Debate has stirred up among industry players and stakeholders following the Nigerian National Petroleum Corporation’s (NNPC)disclosure of a new deadline of 2025 to boost the nation’s crude oil reserves from 36 billion barrels to 40 billion barrels, and a production capacity of three million barrels per day from 2.2 million barrels.
This new deadline comes barely a few months to go for the initial closing date of 2020, after almost 10 years when the Federal Government declared in 2010 to increase reserves.
The Corporation’s new leadership under Mele Kolo Kyari, has however revealed its ambitions to increase reserves at a new deadline of 2025, as the corporation with its partners, seeks to grow the national reserves to 40billion barrels in six years time, as well as improve crude oil production to three million barrels/day during the period.
Experts in the industry have however held divergent views on the reality of this new target considering what is currently obtainable in the sector.
Some of them have rather described it as too ambitious, while others suggest its possibilities if things were done right.
An energy consultant, Charles Mojomi noted that for the target to be met, upstream production has to increase through cost reduction of crude oil production in the country, which lies at about 30 dollar per barrel.
The reduction in this cost, he said would not only increase investments for more production, but will also enhance midstream profitability.
The ambition, which he described as a noble one can only be realistic when refineries are revamped to increase the amount of products availability in the market, considering the fact that Nigeria is the only country under the Organisation of the Petroleum Exporting Countries (OPEC) that still relies heavily on product importations through the current direct sale and direct purchase agreement.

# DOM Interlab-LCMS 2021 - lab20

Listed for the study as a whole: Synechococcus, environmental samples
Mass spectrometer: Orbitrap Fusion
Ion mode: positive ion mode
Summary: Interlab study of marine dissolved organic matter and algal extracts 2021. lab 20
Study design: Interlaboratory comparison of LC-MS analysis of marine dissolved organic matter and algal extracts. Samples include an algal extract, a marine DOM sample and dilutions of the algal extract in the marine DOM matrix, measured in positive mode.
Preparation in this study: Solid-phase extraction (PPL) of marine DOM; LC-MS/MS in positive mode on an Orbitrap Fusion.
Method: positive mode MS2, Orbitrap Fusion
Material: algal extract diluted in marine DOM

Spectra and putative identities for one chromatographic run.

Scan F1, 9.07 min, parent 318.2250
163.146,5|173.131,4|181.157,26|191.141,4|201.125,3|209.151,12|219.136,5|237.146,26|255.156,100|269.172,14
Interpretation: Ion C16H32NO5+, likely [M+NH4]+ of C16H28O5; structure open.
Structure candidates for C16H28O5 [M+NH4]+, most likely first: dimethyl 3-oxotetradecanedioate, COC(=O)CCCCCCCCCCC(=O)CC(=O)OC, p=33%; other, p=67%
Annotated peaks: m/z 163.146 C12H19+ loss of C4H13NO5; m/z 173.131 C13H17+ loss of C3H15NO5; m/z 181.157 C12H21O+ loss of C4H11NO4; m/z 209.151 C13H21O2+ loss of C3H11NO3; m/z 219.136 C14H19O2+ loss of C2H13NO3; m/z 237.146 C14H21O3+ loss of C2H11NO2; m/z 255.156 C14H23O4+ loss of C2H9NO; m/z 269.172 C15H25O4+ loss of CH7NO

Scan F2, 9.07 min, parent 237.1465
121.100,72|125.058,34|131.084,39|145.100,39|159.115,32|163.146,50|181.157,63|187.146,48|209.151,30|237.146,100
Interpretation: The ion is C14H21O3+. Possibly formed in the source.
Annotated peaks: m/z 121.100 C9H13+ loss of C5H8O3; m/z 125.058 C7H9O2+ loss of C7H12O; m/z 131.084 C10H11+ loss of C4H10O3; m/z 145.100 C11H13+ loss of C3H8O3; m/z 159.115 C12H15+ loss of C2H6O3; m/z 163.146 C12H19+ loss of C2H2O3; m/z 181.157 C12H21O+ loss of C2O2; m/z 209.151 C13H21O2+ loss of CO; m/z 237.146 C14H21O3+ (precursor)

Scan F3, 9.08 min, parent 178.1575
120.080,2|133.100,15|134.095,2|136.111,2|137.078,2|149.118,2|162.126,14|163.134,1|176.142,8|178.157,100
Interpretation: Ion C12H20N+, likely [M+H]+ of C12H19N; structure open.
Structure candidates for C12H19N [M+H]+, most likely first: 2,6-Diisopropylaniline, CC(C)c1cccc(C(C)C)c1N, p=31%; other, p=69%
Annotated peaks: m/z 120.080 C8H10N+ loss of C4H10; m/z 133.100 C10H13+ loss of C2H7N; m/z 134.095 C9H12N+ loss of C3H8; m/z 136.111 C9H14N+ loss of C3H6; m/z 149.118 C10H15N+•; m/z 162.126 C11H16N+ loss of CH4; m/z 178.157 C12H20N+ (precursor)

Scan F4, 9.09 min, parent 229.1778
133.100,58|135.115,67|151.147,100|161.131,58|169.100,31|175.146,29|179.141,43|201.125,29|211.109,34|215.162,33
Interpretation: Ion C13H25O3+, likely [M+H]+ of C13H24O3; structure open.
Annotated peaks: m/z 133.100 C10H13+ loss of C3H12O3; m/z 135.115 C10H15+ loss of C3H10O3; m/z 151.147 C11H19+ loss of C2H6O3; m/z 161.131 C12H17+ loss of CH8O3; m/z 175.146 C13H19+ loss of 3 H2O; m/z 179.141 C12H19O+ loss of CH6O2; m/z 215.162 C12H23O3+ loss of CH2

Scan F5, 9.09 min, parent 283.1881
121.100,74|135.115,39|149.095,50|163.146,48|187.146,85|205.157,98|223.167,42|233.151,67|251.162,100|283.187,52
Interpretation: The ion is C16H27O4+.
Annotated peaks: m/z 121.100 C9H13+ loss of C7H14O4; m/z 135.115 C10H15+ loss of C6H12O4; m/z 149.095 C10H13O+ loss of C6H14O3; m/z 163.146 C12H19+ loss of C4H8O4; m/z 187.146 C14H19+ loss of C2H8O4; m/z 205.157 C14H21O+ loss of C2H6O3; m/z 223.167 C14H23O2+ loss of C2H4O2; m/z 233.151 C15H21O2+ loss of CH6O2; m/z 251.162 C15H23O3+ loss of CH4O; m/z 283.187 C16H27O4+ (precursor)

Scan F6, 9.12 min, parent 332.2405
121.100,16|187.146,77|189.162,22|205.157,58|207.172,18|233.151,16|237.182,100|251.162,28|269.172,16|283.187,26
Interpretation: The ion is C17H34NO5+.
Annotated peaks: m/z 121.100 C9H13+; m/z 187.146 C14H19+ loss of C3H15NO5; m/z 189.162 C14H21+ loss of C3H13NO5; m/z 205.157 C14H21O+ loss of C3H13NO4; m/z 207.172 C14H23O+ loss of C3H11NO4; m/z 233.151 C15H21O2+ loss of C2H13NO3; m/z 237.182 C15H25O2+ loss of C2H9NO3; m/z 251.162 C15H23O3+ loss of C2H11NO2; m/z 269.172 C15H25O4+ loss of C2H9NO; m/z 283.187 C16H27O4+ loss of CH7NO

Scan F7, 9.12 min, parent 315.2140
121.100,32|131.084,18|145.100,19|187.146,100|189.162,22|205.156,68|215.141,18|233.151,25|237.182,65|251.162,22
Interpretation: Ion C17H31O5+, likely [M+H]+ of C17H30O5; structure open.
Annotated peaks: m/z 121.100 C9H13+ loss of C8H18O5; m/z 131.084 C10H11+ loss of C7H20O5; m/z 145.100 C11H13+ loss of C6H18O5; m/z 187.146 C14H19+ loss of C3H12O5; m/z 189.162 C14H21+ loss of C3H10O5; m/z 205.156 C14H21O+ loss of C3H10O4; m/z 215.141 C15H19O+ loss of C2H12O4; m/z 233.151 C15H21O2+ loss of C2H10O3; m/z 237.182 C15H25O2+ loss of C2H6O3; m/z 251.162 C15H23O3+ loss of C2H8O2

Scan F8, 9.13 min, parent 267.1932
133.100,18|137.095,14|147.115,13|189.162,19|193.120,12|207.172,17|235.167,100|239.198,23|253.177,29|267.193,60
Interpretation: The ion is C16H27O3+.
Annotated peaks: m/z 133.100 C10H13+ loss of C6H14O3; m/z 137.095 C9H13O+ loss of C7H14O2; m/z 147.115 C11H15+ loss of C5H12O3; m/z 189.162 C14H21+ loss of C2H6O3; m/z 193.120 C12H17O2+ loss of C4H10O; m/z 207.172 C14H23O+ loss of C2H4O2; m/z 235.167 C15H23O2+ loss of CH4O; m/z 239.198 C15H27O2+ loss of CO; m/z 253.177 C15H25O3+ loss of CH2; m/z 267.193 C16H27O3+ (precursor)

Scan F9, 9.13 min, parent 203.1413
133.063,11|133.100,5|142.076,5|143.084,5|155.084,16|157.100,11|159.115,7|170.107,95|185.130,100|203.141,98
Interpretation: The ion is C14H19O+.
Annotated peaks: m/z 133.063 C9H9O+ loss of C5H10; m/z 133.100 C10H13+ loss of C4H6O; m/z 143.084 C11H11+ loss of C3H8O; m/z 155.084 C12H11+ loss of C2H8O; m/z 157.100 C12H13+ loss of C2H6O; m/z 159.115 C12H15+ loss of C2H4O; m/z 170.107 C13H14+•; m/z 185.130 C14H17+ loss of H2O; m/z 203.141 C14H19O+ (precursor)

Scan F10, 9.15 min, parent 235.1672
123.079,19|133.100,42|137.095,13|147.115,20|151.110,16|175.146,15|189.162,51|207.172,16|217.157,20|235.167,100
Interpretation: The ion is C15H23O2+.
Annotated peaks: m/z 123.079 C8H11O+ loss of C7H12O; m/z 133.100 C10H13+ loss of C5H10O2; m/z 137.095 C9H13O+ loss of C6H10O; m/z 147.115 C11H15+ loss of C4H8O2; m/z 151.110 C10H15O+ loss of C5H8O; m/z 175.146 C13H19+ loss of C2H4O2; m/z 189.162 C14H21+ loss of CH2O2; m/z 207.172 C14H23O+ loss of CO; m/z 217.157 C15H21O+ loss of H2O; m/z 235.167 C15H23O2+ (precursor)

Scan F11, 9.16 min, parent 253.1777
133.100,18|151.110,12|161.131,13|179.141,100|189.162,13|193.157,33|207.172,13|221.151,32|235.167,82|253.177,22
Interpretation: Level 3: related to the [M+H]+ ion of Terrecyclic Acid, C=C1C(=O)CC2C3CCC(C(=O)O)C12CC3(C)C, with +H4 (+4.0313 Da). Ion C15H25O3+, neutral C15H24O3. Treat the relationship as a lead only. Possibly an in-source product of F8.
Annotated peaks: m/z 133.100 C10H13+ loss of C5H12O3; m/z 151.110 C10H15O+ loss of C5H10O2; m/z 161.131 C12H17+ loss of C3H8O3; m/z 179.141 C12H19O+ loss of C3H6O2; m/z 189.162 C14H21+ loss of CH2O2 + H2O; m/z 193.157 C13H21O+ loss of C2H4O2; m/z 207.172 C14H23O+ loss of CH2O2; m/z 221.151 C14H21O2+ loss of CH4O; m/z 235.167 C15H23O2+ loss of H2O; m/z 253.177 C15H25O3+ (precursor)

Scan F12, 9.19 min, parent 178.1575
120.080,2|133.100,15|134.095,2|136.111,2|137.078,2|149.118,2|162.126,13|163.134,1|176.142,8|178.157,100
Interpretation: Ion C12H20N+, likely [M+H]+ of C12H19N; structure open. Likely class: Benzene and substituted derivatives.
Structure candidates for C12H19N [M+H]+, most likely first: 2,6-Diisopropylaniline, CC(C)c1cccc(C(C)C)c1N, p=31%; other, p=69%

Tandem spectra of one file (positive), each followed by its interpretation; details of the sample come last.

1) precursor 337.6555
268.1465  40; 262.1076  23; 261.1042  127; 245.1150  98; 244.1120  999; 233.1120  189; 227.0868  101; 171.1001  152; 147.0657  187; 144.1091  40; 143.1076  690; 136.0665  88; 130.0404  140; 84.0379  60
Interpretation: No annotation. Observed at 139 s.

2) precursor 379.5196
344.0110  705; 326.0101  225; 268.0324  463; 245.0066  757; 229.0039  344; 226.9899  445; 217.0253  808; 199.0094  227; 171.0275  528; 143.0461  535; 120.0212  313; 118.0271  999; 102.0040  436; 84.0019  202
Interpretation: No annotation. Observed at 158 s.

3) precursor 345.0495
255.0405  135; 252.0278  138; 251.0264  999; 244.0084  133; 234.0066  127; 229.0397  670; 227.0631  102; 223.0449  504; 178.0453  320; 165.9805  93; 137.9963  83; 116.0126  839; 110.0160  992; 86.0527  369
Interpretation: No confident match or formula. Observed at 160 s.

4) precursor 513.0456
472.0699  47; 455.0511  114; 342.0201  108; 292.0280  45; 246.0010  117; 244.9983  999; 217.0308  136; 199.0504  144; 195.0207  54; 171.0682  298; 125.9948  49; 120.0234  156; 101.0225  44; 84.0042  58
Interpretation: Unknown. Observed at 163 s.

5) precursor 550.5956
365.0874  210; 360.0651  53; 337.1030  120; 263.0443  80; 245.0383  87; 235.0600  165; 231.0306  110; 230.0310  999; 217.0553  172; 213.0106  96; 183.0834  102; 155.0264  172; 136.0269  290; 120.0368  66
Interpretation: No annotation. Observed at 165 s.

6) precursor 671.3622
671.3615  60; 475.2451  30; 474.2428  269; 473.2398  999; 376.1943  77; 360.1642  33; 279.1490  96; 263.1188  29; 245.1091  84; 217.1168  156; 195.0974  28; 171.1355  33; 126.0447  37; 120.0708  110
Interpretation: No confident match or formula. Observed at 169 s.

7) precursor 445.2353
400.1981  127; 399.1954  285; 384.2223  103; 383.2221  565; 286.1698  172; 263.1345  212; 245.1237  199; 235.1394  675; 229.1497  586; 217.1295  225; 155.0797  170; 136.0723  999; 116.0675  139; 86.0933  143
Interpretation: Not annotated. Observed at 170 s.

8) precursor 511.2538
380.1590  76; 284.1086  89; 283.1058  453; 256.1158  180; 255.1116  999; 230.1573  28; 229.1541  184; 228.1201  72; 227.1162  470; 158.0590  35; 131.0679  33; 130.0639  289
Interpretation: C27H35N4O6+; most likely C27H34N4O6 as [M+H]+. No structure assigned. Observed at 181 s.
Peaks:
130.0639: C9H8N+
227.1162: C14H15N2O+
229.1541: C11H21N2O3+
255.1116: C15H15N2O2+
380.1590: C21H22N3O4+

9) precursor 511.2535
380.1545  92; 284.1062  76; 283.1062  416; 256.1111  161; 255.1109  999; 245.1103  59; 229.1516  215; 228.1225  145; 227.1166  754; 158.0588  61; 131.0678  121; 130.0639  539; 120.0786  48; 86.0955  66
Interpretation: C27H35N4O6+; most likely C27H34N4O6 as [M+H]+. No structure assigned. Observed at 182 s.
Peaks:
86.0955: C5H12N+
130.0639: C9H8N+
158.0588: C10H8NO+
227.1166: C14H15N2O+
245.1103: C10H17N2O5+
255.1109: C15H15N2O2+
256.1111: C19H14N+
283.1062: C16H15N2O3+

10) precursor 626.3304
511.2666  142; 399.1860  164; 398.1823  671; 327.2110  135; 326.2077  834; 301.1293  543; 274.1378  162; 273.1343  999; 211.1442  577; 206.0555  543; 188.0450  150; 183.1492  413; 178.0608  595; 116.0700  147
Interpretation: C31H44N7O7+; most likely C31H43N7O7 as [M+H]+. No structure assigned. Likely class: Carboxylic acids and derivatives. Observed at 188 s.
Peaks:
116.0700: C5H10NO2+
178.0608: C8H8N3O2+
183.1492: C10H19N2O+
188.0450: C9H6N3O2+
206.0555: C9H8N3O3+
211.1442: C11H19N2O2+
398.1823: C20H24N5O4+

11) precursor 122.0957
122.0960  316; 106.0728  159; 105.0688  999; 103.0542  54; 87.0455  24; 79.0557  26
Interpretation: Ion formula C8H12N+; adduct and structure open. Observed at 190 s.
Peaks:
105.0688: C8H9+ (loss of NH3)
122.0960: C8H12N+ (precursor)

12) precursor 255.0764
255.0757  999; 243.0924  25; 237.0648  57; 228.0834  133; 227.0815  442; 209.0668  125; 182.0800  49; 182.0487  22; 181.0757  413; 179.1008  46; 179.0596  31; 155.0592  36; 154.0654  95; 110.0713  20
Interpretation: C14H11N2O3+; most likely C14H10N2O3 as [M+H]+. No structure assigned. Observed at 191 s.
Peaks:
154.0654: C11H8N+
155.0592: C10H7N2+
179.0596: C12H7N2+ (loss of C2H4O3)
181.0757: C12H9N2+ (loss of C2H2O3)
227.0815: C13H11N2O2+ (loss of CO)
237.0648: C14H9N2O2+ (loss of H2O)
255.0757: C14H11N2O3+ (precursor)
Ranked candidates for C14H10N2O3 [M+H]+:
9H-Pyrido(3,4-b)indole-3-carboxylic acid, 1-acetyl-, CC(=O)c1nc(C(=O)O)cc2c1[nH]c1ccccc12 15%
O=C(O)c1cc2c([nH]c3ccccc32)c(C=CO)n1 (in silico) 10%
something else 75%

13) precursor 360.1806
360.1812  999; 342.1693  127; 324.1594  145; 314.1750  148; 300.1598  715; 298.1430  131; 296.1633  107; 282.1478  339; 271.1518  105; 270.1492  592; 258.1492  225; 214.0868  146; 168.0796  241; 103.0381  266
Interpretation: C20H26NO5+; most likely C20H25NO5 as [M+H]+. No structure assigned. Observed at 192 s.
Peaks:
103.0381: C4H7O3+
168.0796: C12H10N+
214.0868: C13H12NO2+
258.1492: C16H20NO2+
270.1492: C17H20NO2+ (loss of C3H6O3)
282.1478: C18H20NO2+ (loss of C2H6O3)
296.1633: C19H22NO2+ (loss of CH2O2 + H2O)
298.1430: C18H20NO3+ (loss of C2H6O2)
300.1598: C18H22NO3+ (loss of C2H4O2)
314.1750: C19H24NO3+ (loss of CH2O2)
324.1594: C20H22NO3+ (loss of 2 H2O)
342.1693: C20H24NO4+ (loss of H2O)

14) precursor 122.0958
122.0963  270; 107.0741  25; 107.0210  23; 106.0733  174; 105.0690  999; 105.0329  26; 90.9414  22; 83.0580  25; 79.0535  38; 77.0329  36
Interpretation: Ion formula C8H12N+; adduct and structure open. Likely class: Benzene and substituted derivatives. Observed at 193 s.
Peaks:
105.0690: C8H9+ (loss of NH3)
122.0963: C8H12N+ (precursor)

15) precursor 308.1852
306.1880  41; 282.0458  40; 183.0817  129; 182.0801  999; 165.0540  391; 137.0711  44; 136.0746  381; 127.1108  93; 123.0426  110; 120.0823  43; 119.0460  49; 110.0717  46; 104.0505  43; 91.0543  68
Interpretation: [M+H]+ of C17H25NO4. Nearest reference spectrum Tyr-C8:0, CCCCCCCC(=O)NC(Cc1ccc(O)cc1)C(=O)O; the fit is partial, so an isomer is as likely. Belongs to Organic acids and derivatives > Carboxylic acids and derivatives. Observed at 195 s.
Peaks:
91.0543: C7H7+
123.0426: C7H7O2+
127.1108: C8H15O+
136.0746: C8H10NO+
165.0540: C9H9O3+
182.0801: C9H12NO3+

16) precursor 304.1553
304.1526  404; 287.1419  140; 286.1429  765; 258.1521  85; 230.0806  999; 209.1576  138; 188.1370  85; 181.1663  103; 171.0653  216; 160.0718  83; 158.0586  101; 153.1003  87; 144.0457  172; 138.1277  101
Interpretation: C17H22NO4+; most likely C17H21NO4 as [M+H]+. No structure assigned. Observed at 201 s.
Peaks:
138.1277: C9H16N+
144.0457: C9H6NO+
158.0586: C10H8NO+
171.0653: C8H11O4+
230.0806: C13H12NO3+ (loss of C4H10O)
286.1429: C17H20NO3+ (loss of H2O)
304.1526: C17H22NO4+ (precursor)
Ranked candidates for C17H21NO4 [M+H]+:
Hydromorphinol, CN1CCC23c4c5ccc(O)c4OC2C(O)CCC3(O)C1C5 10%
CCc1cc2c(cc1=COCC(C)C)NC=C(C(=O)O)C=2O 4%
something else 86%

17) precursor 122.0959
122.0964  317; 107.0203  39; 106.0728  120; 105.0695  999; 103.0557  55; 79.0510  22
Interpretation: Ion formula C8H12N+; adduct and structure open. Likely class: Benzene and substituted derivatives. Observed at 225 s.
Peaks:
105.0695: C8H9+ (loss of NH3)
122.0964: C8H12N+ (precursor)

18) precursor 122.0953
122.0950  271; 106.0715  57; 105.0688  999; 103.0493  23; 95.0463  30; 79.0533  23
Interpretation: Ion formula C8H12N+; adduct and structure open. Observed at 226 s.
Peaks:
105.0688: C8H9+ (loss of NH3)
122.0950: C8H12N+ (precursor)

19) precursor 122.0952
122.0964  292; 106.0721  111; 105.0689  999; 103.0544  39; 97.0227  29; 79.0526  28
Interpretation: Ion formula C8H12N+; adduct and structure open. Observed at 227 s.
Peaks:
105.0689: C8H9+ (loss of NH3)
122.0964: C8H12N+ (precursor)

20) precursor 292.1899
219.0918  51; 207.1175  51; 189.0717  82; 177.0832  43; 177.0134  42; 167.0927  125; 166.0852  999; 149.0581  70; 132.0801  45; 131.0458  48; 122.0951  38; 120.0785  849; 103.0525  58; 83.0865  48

He maintained that the immediate focus of the corporation and the new minister should be finding real ways of attracting investment for the overhauling of the refineries to reduce export of raw materials and rather boost increase in foreign exchange savings, adding that could also be a mechanism to drive down corruption.
The energy consultant observed that, given that 70 per cent of the nation’s energy resources are located onshore within the Niger Delta, it is pertinent for government to find lasting solutions to the issues around that area, since the conflict in the region is another major factor fuelling vandalism of pipelines and oil theft.
“Vandalism would always occur in Nigeria, as long as the host communities are unhappy because it’s used as a geo political tool to bring the attention of government to the plight of the people,” he added.
Majomi opined that until the industry looks beyond just extract and export’s products for funds, to seeing it a transformative platform that can add value to the people and economy, energy security can’t be achieved.
Similarly, the Managing Director of ExxonMobil, Paul McGrath, in his address at the just ended Association of Energy Correspondents of Nigeria’s (NAEC) yearly conference, also expressed some concerns about the high cost of production of crude in the country, noting that the country ranks among the top 10 nations with the highest cost of crude oil production.
The security cost, he noted, was another factor to consider, as it poses a lot of fears to investors coupled with an unpredictable environment.
For him, if Nigeria wants to remain sustainable, government will need to work on cost reduction modalities and mechanisms, as well as stable and competitive fiscal policies and a healthy contract integrity culture, because it is a global commodity.
On his part, Chairman, Ghana National Petroleum Commission (GNPC), Petroleum Economics Institute for Oil and Gas Studies, University of Cape Coast, Wumi Iledare, described the ambition as a cliché of the corporation as investment is not the problem, but management and leadership with key performance indicators are.
He advanced that in the last 12 years, no oil block has been leased out for exploration.
“No enabling environment nor incentives, no PIGB passed, how will they now increase the barrels?” he added.
Iladare, who expressed doubt in the target timeline, taking into cognizance all the named factors, said, “2025 is just six years away; to deliver on this promise is a big question.”